Why not just poison the bait the first time around? Well, primarily, if you overdo it on the “poison” (whether organic or not), you might deter the ants from even taking the bait in the first place, which might then give you the impression that your bait was no good when, in fact, you might have found the perfect bait.
By testing the bait separately first, you eliminate other factors that might get in the way. Then, once the bait has been tested, you can then test different amounts of your “poison” to see what amount works best.
In testing the poison, you must keep one thing in mind throughout. You’re not really trying to kill the “worker” ants – at least not primarily. Your primary objective is to get the poison into the mound and to the queen, so you can kill her. Kill the queen, kill the colony. So, if your poison is too strong, you kill all the worker ants before they can get the poison back to the queen. Too little and you don’t kill any of them. The key is, start small and work your way up until you reach the right ratio of poison to bait.
Orange oil, as is found in orange rinds, is one very good natural ant poison. You see, unlike humans and animals, the breathing passages of insects are waterproofed by a wax lining. The oil within the orange peel softens and dissolves this wax lining, clogging the passageways and quickly leading to the insect’s death. Humans, animals, birds, and the environment are unaffected.
So, you can blend up some orange peel and mix it with your bait (again, something sweet or something greasy, depending upon which your particular ants are attracted to).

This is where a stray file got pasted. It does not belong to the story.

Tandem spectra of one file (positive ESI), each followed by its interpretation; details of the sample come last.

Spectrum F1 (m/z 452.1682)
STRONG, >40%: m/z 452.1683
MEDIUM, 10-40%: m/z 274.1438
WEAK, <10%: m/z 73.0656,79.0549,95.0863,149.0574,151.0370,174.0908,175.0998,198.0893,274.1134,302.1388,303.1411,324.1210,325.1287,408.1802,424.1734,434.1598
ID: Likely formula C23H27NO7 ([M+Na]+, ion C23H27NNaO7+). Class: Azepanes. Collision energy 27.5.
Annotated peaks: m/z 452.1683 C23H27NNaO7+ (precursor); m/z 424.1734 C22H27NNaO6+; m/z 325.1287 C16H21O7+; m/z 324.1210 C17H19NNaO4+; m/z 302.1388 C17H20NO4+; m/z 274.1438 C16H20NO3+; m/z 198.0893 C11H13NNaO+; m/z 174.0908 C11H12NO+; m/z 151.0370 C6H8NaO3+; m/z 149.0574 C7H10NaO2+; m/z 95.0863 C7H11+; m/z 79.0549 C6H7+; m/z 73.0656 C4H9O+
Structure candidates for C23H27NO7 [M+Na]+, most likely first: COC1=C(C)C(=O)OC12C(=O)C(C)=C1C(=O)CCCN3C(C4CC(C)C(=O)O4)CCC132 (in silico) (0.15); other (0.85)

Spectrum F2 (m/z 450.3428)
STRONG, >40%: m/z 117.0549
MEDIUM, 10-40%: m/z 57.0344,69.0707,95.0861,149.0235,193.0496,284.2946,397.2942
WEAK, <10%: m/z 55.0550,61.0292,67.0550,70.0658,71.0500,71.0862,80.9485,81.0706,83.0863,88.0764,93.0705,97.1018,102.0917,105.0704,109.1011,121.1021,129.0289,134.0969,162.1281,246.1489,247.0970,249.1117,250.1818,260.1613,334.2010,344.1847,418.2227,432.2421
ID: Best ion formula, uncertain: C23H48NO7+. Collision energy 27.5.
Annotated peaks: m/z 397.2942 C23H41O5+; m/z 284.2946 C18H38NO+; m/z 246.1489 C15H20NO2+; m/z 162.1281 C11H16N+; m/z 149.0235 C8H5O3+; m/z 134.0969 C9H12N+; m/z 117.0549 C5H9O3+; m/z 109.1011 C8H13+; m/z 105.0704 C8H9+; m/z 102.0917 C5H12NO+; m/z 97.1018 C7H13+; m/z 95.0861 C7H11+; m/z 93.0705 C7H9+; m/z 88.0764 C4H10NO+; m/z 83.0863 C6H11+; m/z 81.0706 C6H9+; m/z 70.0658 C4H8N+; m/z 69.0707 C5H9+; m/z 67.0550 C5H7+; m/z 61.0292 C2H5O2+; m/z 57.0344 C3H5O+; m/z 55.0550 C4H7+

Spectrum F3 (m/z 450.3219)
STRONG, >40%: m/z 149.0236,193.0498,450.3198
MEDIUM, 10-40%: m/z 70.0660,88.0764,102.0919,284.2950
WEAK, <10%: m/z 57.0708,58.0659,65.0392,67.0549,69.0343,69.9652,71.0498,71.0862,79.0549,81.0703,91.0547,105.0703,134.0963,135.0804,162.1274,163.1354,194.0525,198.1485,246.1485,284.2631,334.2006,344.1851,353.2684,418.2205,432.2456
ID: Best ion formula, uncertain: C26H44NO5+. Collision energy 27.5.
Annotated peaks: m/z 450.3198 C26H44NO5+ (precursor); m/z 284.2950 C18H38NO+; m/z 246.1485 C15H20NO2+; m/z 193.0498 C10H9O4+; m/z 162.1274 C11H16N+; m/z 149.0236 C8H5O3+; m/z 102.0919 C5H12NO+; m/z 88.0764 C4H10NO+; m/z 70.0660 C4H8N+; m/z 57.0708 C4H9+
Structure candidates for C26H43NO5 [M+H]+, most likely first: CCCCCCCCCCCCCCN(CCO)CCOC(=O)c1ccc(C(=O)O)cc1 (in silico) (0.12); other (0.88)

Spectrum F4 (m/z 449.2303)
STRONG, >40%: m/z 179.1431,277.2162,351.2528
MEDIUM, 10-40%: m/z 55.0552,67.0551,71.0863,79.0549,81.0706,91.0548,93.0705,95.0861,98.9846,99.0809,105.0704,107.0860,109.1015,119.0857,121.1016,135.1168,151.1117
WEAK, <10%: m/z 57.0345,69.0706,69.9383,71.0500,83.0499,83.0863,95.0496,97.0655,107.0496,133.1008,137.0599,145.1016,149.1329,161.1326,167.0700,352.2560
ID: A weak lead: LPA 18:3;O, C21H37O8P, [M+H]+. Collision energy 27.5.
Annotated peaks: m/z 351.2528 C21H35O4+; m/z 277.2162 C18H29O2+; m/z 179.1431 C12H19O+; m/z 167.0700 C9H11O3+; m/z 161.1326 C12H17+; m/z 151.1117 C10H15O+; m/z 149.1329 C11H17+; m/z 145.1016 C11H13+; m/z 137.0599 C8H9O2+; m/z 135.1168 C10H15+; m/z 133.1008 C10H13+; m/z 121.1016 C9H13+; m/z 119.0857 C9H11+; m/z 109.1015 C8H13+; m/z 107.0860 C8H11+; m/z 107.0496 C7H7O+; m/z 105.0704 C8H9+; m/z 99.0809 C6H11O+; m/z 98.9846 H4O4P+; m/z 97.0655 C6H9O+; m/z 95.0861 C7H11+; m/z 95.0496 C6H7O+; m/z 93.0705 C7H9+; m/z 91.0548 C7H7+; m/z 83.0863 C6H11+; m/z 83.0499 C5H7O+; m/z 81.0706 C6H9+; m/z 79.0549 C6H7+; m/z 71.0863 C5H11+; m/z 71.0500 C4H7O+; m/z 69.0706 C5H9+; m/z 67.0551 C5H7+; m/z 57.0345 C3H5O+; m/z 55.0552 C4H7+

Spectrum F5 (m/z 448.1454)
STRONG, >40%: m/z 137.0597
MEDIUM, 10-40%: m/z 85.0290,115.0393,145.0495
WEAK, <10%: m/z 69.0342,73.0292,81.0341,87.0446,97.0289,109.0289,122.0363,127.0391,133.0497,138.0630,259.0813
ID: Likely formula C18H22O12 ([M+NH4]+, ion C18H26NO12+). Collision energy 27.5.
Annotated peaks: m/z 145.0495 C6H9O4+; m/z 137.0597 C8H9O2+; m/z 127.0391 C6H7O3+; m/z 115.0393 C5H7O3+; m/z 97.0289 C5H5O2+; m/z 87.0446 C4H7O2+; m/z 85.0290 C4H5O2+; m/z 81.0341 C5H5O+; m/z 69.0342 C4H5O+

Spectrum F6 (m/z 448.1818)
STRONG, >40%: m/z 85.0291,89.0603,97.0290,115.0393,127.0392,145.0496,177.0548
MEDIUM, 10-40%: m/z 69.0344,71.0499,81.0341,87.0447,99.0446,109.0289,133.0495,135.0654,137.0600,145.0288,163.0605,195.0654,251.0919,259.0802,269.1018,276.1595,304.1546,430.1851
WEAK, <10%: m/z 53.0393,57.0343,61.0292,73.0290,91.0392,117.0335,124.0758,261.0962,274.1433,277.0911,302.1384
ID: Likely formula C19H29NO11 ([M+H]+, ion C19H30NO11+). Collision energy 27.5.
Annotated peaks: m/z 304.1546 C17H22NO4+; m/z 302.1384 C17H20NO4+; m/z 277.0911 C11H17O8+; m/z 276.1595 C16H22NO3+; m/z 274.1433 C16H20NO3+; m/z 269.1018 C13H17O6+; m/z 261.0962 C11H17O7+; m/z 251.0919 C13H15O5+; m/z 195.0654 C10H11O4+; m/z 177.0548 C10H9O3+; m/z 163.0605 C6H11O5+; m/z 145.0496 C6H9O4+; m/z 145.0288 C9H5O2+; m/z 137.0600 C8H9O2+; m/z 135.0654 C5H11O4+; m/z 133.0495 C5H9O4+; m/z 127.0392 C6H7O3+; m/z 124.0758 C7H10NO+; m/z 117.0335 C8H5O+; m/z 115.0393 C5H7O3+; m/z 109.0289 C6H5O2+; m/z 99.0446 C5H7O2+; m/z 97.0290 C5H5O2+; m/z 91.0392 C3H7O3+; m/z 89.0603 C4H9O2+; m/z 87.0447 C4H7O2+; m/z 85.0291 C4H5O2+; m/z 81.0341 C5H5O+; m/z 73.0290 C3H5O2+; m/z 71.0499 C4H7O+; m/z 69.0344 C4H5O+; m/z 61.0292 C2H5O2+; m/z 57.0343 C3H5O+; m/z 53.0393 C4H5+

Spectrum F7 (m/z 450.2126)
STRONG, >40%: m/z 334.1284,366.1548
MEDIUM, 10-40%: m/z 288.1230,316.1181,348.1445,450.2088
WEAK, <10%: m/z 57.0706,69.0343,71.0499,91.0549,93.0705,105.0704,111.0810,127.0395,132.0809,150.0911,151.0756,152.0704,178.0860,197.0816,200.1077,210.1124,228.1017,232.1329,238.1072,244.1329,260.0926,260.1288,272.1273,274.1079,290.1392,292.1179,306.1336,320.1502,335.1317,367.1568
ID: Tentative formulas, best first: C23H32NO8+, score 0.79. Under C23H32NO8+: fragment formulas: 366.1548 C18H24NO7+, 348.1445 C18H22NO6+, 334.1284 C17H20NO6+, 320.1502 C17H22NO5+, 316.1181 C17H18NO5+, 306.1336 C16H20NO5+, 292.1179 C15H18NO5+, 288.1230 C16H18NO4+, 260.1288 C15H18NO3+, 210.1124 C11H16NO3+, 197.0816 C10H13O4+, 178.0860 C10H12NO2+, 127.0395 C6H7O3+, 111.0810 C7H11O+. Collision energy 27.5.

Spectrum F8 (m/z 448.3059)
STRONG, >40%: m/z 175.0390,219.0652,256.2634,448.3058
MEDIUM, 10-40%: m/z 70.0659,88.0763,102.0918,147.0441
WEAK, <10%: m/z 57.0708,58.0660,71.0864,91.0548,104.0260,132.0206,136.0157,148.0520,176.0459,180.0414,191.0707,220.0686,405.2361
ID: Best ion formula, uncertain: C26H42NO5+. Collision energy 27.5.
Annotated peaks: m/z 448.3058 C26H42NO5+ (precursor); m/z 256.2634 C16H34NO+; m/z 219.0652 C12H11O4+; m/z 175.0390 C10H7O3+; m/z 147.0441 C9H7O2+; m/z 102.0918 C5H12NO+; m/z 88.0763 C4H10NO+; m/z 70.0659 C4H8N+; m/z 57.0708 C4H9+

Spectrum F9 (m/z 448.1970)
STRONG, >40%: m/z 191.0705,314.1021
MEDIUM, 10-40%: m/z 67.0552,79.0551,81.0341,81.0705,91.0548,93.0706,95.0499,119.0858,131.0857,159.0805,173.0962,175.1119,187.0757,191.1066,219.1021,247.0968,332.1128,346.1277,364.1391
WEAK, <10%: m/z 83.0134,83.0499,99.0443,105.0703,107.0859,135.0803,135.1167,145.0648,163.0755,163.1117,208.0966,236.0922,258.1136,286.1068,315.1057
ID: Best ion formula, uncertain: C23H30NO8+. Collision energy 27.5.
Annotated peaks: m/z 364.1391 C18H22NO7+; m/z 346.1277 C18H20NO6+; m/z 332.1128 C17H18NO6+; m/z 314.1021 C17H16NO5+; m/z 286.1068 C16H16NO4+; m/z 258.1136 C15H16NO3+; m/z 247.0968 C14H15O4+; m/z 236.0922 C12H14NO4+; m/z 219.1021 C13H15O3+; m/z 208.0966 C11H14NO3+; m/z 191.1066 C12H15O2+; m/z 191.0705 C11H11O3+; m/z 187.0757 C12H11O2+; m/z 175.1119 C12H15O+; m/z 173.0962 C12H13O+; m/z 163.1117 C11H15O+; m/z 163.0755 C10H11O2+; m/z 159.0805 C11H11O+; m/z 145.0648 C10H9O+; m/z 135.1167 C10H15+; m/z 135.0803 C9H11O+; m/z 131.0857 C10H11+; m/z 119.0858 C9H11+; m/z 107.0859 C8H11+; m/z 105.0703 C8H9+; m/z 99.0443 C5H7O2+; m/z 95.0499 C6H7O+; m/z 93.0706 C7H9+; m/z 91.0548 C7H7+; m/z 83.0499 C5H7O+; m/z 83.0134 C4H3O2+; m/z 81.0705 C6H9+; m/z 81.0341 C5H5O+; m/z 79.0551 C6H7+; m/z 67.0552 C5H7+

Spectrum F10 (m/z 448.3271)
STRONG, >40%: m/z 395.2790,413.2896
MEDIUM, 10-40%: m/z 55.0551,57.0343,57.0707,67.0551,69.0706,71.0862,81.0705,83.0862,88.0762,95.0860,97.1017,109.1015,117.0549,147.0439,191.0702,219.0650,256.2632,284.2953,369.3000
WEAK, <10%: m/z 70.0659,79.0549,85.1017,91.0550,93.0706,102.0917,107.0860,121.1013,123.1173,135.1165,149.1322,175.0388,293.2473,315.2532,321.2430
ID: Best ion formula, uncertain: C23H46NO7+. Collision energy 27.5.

Dry yeast and cornmeal are also good ant poisons. With these, it is the expansion of these common household items that causes the death of the ant. Once they’ve eaten the bait, the cornmeal or yeast has also been ingested. It doesn’t then take too long before the “poison” begins to expand, eventually killing the ant.
When planting your bait, if it’s liquid enough you can pour the solution right in the opening to the anthills. Otherwise, you can place it somewhere close to the anthill or close to a path the ants typically travel. The attraction of the bait draws the ants to the “poison”. Then, once the ants recognize the bait as being good, they take it back to the colony and to the queen. Congrats. You’ve now killed the colony.
Of course, if you’d like to simply purchase a non-toxic, commercial product instead of blending your own, there are plenty out there. Can’t say that I have any specific recommendations, although numerous studies have shown that a citrus oil based product should work well. Arbico-Organics.com offers numerous commercial ant control products.
As another alternative, diatomaceous earth may also be a good choice. Diatomaceous earth is comprised of the fossilized remains of diatoms. In other words, it’s ground up algae shells, and is completely non-toxic. To you it will feel somewhat like flour, but to small insects it is like walking on huge, jagged pieces of glass. Either they die from the injuries or they move out of the area. Simply spread the diatomaceous earth over areas of concern (it will wash out with a good rain, so make sure you are going to have at least a short dry spell and re-apply after heavy rains). It will actually work it’s way into the soil and help with aeration also.